I will be the first to admit that Bamboo Beige is neither the most exciting sounding, nor the most exciting looking color in the Porsche lineup. It’s a color that we’d expect to see in the late-70s or early-80s and its very short availability from ’81-’82 serves as testament to that. I can’t say I’ve ever seen it come up as a PTS option either. Sometimes a color is rare because of a lack of interest from buyers and with a reported 50 total examples produced that may be the case with this one. The desirability of a color is a fickle thing though. Guards Red and Speed Yellow both have seemed very desirable at times while at others we almost never see them. And nearly every color has some who do truly like it. I’m sure Bamboo Beige would be no different in that regard.
Earlier in the week I posted a somewhat unusual 911SC Cabriolet. It was unusual because it was a first-year 911SC, when a 911 Cabriolet did not exist. That car obviously would not be for everyone regardless of how unique it might be. But let’s keep our attention on that first year of 911SC production and look at how such a Cabriolet would have begun its life.
This is a Light Blue Metallic 1978 Porsche 911SC Targa, located in New York, with Blue leather interior and 73,071 miles on it. The exterior color is one that brings with it a good deal of refinement and beauty; the interior is a pretty rare color for the time period. Together they make for a somewhat monotone combination, but one that is pretty unique in its own right.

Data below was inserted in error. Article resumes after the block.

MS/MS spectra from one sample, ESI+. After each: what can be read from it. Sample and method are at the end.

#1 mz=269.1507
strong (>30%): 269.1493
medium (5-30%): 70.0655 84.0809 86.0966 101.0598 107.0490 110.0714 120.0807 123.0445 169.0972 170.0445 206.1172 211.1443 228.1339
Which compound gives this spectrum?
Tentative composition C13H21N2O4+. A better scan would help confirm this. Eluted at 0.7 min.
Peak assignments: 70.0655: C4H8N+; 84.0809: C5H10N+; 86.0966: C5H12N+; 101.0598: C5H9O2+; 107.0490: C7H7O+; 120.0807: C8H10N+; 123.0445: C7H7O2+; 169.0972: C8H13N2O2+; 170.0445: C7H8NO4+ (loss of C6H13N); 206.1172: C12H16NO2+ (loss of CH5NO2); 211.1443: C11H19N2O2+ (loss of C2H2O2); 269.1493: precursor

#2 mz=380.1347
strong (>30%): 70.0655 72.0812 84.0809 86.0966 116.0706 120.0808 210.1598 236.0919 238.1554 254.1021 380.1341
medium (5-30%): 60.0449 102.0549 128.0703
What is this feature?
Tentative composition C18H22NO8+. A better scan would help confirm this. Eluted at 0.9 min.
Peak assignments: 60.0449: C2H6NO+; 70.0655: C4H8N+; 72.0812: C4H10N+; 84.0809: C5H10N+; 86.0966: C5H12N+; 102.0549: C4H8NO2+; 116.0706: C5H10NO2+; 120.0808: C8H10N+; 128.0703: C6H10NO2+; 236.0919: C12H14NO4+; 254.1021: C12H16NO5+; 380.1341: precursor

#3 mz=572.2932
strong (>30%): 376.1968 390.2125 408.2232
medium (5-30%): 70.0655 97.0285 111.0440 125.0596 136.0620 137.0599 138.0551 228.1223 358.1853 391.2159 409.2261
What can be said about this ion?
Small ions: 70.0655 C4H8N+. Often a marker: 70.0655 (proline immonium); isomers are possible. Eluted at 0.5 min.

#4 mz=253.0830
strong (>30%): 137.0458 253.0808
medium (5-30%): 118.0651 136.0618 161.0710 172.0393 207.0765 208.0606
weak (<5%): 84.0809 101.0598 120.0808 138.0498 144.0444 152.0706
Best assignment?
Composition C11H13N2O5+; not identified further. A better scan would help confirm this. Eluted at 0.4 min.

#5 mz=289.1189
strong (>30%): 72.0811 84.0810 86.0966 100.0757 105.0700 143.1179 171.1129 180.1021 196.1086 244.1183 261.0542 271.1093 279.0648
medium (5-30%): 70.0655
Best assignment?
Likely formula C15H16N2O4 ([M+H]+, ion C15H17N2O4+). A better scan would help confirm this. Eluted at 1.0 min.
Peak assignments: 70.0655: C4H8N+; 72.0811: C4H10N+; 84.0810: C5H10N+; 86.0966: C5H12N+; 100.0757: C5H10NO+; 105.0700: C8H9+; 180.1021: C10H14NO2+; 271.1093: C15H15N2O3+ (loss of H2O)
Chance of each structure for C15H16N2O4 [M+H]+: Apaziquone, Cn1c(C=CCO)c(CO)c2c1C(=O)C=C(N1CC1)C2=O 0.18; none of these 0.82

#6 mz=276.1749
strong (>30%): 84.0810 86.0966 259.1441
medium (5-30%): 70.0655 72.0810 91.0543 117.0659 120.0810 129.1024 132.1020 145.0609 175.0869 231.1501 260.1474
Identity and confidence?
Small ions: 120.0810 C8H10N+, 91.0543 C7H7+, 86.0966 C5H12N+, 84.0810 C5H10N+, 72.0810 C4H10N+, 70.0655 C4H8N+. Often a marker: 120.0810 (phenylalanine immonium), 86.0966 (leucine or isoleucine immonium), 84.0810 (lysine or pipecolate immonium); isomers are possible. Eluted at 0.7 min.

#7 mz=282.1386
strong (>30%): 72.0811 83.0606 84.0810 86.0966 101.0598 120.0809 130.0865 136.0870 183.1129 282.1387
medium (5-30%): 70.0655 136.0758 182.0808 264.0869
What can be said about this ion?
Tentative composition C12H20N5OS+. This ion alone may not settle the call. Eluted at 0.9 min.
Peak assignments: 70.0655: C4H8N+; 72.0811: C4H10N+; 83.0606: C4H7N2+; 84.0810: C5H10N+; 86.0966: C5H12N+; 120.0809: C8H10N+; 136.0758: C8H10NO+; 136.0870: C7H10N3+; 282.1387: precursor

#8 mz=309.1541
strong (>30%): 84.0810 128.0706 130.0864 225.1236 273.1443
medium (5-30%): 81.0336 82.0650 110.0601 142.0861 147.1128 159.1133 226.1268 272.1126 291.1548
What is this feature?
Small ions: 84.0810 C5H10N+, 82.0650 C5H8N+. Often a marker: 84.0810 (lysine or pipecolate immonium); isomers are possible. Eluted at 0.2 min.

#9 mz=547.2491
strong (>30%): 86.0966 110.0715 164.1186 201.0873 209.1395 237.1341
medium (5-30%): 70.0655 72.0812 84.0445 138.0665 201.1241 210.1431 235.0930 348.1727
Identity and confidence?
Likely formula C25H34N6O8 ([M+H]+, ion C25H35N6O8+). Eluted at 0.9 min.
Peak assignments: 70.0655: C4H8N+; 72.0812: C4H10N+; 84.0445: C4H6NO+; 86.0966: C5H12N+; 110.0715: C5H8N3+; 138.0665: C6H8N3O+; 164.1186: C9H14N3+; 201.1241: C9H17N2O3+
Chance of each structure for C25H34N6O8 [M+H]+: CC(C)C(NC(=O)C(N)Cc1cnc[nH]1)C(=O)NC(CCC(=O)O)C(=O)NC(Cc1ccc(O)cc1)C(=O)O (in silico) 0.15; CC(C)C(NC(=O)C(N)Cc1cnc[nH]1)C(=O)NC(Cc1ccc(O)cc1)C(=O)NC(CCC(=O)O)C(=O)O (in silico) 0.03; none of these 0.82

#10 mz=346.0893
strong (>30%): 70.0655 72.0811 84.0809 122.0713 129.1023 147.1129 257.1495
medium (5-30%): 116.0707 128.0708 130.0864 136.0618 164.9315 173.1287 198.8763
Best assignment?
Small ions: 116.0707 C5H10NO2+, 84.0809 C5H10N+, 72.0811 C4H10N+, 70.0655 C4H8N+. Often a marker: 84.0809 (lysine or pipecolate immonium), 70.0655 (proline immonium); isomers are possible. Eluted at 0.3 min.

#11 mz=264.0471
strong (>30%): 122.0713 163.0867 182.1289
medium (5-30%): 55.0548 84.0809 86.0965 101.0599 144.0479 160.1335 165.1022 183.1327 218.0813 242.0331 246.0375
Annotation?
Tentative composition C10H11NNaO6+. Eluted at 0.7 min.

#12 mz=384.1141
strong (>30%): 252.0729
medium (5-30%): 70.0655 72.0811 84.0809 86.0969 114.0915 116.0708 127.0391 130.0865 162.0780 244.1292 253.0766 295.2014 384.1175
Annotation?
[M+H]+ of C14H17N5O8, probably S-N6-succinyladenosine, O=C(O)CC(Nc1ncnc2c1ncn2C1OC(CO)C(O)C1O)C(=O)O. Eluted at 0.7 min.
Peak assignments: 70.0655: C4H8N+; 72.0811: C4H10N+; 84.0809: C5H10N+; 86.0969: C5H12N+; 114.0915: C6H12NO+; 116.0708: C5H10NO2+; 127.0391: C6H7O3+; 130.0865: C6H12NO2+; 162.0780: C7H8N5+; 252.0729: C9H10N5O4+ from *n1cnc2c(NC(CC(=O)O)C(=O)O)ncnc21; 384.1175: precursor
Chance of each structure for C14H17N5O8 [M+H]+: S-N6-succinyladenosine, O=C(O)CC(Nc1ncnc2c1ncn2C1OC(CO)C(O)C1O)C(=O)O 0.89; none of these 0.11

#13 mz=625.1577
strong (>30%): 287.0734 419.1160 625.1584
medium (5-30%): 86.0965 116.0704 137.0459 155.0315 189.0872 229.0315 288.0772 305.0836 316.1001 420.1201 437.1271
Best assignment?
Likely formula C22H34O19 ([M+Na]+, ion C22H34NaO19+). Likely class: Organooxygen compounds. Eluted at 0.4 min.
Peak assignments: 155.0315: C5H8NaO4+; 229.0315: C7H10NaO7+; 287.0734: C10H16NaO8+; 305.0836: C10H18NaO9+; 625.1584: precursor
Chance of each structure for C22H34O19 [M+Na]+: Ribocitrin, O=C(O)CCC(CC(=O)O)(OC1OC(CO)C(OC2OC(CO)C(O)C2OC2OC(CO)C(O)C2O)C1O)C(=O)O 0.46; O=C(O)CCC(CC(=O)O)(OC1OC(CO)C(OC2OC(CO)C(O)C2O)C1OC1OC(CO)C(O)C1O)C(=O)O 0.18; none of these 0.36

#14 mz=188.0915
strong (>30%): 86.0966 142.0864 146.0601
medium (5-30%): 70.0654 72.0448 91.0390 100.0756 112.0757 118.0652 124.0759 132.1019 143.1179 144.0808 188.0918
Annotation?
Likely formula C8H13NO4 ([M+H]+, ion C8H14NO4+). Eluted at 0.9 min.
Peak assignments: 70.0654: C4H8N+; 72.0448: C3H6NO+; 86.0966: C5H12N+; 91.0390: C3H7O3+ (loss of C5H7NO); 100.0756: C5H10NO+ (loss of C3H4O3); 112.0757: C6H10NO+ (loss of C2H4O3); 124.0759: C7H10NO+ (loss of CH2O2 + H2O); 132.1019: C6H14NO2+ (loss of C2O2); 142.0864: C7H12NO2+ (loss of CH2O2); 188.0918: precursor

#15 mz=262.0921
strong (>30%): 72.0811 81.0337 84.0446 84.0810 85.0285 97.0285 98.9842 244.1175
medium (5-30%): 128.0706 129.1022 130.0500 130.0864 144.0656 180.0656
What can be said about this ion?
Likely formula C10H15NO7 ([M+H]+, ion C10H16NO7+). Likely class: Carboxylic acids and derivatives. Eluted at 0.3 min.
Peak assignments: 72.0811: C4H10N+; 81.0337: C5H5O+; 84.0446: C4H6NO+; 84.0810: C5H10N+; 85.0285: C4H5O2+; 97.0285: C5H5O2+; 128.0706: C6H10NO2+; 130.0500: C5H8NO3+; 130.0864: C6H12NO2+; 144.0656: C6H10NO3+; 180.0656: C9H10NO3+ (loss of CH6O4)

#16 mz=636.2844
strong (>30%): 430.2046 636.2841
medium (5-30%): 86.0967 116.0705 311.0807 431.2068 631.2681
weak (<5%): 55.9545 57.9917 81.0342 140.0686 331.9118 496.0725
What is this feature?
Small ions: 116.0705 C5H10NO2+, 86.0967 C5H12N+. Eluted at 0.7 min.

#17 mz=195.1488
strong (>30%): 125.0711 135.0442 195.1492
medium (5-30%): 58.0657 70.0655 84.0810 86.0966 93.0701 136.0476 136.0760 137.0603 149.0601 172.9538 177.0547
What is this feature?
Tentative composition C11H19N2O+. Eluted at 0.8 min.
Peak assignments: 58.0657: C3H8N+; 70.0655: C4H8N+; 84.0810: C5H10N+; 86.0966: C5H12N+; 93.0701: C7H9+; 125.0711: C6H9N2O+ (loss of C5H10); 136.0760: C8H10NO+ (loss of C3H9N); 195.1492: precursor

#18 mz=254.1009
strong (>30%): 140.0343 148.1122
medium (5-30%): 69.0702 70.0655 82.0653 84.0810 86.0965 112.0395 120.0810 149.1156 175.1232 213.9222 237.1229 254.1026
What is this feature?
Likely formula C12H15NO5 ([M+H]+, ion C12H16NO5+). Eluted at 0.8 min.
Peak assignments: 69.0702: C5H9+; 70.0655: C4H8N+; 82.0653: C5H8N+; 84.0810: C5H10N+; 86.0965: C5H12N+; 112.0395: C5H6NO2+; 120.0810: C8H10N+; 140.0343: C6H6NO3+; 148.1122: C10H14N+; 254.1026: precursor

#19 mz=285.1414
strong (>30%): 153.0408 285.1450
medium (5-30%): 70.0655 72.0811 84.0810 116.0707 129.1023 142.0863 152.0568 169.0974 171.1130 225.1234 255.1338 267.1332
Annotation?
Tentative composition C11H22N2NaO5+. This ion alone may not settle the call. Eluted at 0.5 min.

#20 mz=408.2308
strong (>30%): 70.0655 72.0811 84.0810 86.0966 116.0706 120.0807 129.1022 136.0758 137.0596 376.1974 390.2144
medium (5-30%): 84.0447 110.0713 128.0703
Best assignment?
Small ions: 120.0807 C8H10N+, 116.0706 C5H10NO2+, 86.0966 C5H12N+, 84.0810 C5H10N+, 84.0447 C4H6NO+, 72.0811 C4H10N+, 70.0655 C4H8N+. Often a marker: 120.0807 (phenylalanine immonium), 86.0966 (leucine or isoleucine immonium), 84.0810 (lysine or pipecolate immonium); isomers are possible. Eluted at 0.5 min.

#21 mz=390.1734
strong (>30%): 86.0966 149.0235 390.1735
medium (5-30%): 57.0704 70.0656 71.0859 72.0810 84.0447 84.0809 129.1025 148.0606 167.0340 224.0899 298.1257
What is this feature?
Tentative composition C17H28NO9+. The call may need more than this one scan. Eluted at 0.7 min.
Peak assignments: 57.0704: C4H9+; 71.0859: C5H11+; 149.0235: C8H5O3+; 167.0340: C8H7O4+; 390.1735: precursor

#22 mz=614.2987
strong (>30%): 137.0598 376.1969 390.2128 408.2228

This 911 is a little bit of an oddity. Those familiar with the 911SC will recognize immediately that this 911 is not original. While Porsche long had been in the business of producing open-top cars, it took nearly 20 years for a true Cabriolet to make its debut for the 911. The 911 Targa had been around since nearly the 911’s inception, but not a Cabriolet. Perhaps Porsche was not confident in the survival of any open-roofed car given increasing safety standards; the short-lived Soft-window Targa was an engineering solution to that problem that quickly was abandoned. Still it wasn’t until 1983 that the first 911 Cabriolet was produced. That means that the car we see here, a 1978 Porsche 911SC Cabriolet, never really existed.
This 911 began as a 911SC Targa and at some point – we are not told when – its owner decided to convert it to a Cabriolet. Why? I don’t know. Perhaps it was done very early before the true SC Cabriolet was released because that’s really what the owner wanted. Or perhaps later for…reasons. Either way this 911 provides the very rare chance to own a first-year 911SC in full open-roof form. Is that something you should aspire to over a standard ’83 911SC Cabriolet? I’m not sure there’s a great reason to do so other than having a 911 that’s very unique. And I’ll admit it does look well executed.